25 Power Cleans (135/95)
CFV is closed on Sundays, get some rest!
OPEN GYM – Every Saturday
All CFV members are encouraged to come out the box every Saturday morning and take advantage of the Open Gym. This simply allows you to work on some gymnastics, strength or Olympic weightlifting, row/run, do a Girl/Hero WOD. You may want to catch up on a WOD missed through the week, pick your poison.
“A Hedge, enough said”
How A Games Athlete Recovers Between Workouts
We talk a lot about recovery on the PurePharma blog and we love being able to give you tips, food and drink suggestions, protein shake recipes and supplements you can take that can help speed up your muscle recovery. But how do elite athletes manage to recover when they workout multiple times per day and compete in 2-3 extreme WODs during competitions? We talked to Games competitor and PurePharma athlete Joe Scali to see what he does.
How to Recover Between Workouts
Visualization is key to prepare for events. I visualize myself doing the WOD and doing it well. When you take the field, it feels like I’ve have already done the workout multiple times. I also like having fun and joking around other competitors to help ease the stress.
My fiancé does all my sports nutrition and has all my post-WOD meals prepared so I’m a pretty lucky guy. White Rice, Chicken and salsa is my favorite. As far as supplements go, I take every product that PurePharma offers for the past two years. Having PR3 protein on hand as well as packets of PP3 packs of fish oil, magnesium and vitamin D are easy to take between events. Continue reading here.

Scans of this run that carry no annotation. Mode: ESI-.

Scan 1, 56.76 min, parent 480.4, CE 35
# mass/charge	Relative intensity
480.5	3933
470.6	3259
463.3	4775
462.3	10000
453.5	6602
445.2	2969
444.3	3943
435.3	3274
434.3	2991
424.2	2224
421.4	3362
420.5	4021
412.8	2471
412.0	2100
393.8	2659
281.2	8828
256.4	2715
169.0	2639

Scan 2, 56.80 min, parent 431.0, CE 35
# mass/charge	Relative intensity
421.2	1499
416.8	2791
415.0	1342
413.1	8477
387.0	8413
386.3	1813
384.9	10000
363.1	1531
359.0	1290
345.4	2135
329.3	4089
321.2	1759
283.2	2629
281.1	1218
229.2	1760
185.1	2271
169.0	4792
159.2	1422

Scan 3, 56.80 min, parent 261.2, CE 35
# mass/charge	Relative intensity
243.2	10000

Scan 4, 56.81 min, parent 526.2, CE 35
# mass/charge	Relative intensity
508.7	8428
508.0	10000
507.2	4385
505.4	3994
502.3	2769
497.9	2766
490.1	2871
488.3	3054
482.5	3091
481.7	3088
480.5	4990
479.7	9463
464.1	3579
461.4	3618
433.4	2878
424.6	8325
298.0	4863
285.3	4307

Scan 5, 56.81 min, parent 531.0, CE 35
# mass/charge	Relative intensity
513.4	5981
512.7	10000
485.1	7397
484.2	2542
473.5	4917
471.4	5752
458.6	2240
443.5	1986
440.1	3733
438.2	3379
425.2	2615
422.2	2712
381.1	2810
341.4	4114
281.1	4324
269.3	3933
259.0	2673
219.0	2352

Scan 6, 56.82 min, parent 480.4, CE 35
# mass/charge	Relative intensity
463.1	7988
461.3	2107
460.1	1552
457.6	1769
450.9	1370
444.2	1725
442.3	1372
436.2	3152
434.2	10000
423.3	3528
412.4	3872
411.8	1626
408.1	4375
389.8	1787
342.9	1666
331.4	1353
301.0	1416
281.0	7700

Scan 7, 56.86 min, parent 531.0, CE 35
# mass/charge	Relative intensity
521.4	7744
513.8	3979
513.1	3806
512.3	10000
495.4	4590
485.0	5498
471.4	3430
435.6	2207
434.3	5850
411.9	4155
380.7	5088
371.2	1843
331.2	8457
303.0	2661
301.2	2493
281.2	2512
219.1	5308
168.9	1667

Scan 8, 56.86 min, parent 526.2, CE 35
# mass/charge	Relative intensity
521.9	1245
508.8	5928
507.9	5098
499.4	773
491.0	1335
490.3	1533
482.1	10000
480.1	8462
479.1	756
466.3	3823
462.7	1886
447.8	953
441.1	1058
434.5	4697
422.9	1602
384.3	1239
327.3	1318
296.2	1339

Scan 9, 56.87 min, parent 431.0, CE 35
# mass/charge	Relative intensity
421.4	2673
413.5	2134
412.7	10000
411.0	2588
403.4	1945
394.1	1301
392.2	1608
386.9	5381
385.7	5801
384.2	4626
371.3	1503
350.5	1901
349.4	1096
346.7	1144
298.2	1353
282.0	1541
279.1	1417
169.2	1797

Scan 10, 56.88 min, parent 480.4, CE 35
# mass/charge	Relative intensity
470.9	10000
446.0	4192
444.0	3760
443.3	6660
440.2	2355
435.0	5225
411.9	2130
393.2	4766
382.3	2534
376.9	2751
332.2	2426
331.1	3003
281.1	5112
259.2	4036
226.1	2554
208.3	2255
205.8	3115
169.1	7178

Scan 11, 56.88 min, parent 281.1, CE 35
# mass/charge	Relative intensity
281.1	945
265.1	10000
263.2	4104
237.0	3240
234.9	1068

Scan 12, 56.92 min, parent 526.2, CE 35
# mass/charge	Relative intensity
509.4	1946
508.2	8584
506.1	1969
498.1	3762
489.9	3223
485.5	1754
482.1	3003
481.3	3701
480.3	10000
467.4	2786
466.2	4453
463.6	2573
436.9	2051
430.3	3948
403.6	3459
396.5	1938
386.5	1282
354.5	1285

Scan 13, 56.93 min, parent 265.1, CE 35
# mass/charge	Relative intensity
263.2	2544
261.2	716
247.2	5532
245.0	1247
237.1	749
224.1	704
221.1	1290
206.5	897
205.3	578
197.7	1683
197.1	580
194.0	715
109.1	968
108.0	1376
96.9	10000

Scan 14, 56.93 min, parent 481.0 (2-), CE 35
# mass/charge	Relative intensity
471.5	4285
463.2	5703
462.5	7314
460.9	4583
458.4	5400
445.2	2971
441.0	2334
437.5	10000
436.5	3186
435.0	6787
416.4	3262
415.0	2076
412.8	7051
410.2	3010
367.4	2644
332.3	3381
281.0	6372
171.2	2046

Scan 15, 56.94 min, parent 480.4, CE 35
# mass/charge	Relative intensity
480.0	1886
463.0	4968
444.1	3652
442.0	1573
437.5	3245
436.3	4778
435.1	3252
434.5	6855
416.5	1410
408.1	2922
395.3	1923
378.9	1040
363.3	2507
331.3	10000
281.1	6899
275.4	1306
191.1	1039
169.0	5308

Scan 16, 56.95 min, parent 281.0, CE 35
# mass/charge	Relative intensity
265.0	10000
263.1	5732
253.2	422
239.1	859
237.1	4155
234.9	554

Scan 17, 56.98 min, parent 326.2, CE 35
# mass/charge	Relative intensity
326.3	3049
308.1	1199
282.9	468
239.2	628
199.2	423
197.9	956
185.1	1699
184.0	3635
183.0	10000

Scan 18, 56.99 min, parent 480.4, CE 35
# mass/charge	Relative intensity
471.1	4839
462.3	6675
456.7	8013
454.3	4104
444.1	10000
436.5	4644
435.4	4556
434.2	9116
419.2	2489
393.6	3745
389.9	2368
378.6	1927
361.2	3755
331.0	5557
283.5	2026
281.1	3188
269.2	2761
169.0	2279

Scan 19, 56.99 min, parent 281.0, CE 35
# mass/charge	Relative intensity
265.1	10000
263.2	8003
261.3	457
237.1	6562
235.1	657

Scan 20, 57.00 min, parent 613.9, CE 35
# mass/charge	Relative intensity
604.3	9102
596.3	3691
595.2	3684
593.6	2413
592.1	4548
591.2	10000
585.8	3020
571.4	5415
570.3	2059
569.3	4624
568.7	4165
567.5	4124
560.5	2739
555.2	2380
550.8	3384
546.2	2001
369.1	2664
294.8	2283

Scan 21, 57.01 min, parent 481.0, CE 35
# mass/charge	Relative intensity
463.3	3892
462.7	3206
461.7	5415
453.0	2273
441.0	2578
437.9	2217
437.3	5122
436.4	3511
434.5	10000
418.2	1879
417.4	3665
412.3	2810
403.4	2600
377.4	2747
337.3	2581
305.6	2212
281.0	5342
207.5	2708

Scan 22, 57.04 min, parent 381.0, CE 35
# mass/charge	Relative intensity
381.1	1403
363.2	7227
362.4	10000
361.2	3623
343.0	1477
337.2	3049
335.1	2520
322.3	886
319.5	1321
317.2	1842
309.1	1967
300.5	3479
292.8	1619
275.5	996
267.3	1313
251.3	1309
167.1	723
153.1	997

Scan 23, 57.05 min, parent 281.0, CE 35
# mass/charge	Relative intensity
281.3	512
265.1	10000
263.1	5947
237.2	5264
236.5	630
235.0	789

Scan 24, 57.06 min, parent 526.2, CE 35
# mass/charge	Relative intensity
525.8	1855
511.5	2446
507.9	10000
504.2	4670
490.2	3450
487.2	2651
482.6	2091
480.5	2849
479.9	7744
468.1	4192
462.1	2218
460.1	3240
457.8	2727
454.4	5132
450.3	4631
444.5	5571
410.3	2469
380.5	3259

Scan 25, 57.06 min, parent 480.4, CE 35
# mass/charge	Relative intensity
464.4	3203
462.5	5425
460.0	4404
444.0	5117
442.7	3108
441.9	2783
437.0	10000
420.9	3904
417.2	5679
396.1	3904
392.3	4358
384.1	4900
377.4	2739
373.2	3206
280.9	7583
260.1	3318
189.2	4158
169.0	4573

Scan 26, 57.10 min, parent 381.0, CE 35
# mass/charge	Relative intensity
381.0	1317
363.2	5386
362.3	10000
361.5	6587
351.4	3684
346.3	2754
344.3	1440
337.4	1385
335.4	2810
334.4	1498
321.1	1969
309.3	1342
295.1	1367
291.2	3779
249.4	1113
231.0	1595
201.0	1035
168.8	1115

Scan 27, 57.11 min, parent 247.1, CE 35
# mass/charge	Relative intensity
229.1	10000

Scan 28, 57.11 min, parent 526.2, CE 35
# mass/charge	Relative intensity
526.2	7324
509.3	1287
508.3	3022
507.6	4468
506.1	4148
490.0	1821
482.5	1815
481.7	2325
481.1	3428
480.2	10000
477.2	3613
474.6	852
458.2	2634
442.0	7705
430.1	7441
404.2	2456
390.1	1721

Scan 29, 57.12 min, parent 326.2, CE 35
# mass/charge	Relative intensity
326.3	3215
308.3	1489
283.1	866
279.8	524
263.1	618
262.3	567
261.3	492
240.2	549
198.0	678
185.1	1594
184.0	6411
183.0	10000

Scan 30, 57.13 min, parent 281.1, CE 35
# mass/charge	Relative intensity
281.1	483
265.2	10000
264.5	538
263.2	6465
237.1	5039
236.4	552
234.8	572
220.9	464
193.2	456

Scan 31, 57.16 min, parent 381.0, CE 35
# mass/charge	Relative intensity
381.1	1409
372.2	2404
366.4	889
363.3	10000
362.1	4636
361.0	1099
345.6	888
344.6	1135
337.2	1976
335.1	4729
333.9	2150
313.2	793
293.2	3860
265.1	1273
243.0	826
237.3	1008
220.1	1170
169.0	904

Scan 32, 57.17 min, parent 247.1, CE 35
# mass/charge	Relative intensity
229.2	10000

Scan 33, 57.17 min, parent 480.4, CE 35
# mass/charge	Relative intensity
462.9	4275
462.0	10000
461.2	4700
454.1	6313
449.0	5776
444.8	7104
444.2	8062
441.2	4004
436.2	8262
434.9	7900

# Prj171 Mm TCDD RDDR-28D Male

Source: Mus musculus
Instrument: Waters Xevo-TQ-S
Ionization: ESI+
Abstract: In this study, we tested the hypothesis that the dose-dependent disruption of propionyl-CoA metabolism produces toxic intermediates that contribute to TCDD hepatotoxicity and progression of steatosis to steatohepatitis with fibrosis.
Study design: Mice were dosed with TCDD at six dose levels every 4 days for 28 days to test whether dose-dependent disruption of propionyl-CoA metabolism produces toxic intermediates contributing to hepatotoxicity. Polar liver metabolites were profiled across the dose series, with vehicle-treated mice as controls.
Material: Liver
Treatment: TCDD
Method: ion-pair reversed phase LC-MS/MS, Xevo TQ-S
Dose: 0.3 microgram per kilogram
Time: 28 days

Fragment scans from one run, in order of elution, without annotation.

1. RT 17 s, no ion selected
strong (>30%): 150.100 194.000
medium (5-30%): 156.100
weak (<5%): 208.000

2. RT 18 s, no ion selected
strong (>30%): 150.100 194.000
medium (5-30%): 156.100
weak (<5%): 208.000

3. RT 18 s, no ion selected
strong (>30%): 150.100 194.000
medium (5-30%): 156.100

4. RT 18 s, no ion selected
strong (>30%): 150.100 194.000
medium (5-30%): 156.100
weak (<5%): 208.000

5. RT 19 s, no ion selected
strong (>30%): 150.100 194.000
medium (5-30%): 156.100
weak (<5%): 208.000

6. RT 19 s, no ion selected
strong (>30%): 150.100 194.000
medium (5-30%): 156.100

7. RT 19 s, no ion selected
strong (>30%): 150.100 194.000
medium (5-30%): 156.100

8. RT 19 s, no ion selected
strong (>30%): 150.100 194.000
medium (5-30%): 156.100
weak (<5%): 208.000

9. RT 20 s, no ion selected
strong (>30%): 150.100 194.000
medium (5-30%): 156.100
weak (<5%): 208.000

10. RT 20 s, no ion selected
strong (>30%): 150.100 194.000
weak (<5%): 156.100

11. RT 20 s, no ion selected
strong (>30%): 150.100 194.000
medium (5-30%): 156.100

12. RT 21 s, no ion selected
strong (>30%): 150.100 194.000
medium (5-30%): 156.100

40 unbroken DU (120 singles)
4 rounds of:
- 200m SPRINT
- 4 C&J (any style @ 175/115)
- 8 T2B
“3, 2, 1, GO!!!”
ESPN & the CrossFit Games:
How It All Started & What It Means Now
& the 2015 TV Schedule
By William Imbo
On July 21st, the 9th annual CrossFit Games will take place at the Stub Hub Center in Carson, CA. What started out as a backyard throwdown between a handful of competitors at Dave Castro’s ranch in Aromas in 2007 has since grown to an international sporting event watched by thousands around the world. The steady growth of the affiliate community has played a pivotal role in the growth of CrossFit as a fitness regimen (and the Games as a competition) but one could argue that the Games wouldn’t have the following it currently enjoys without the involvement of one key partner: ESPN.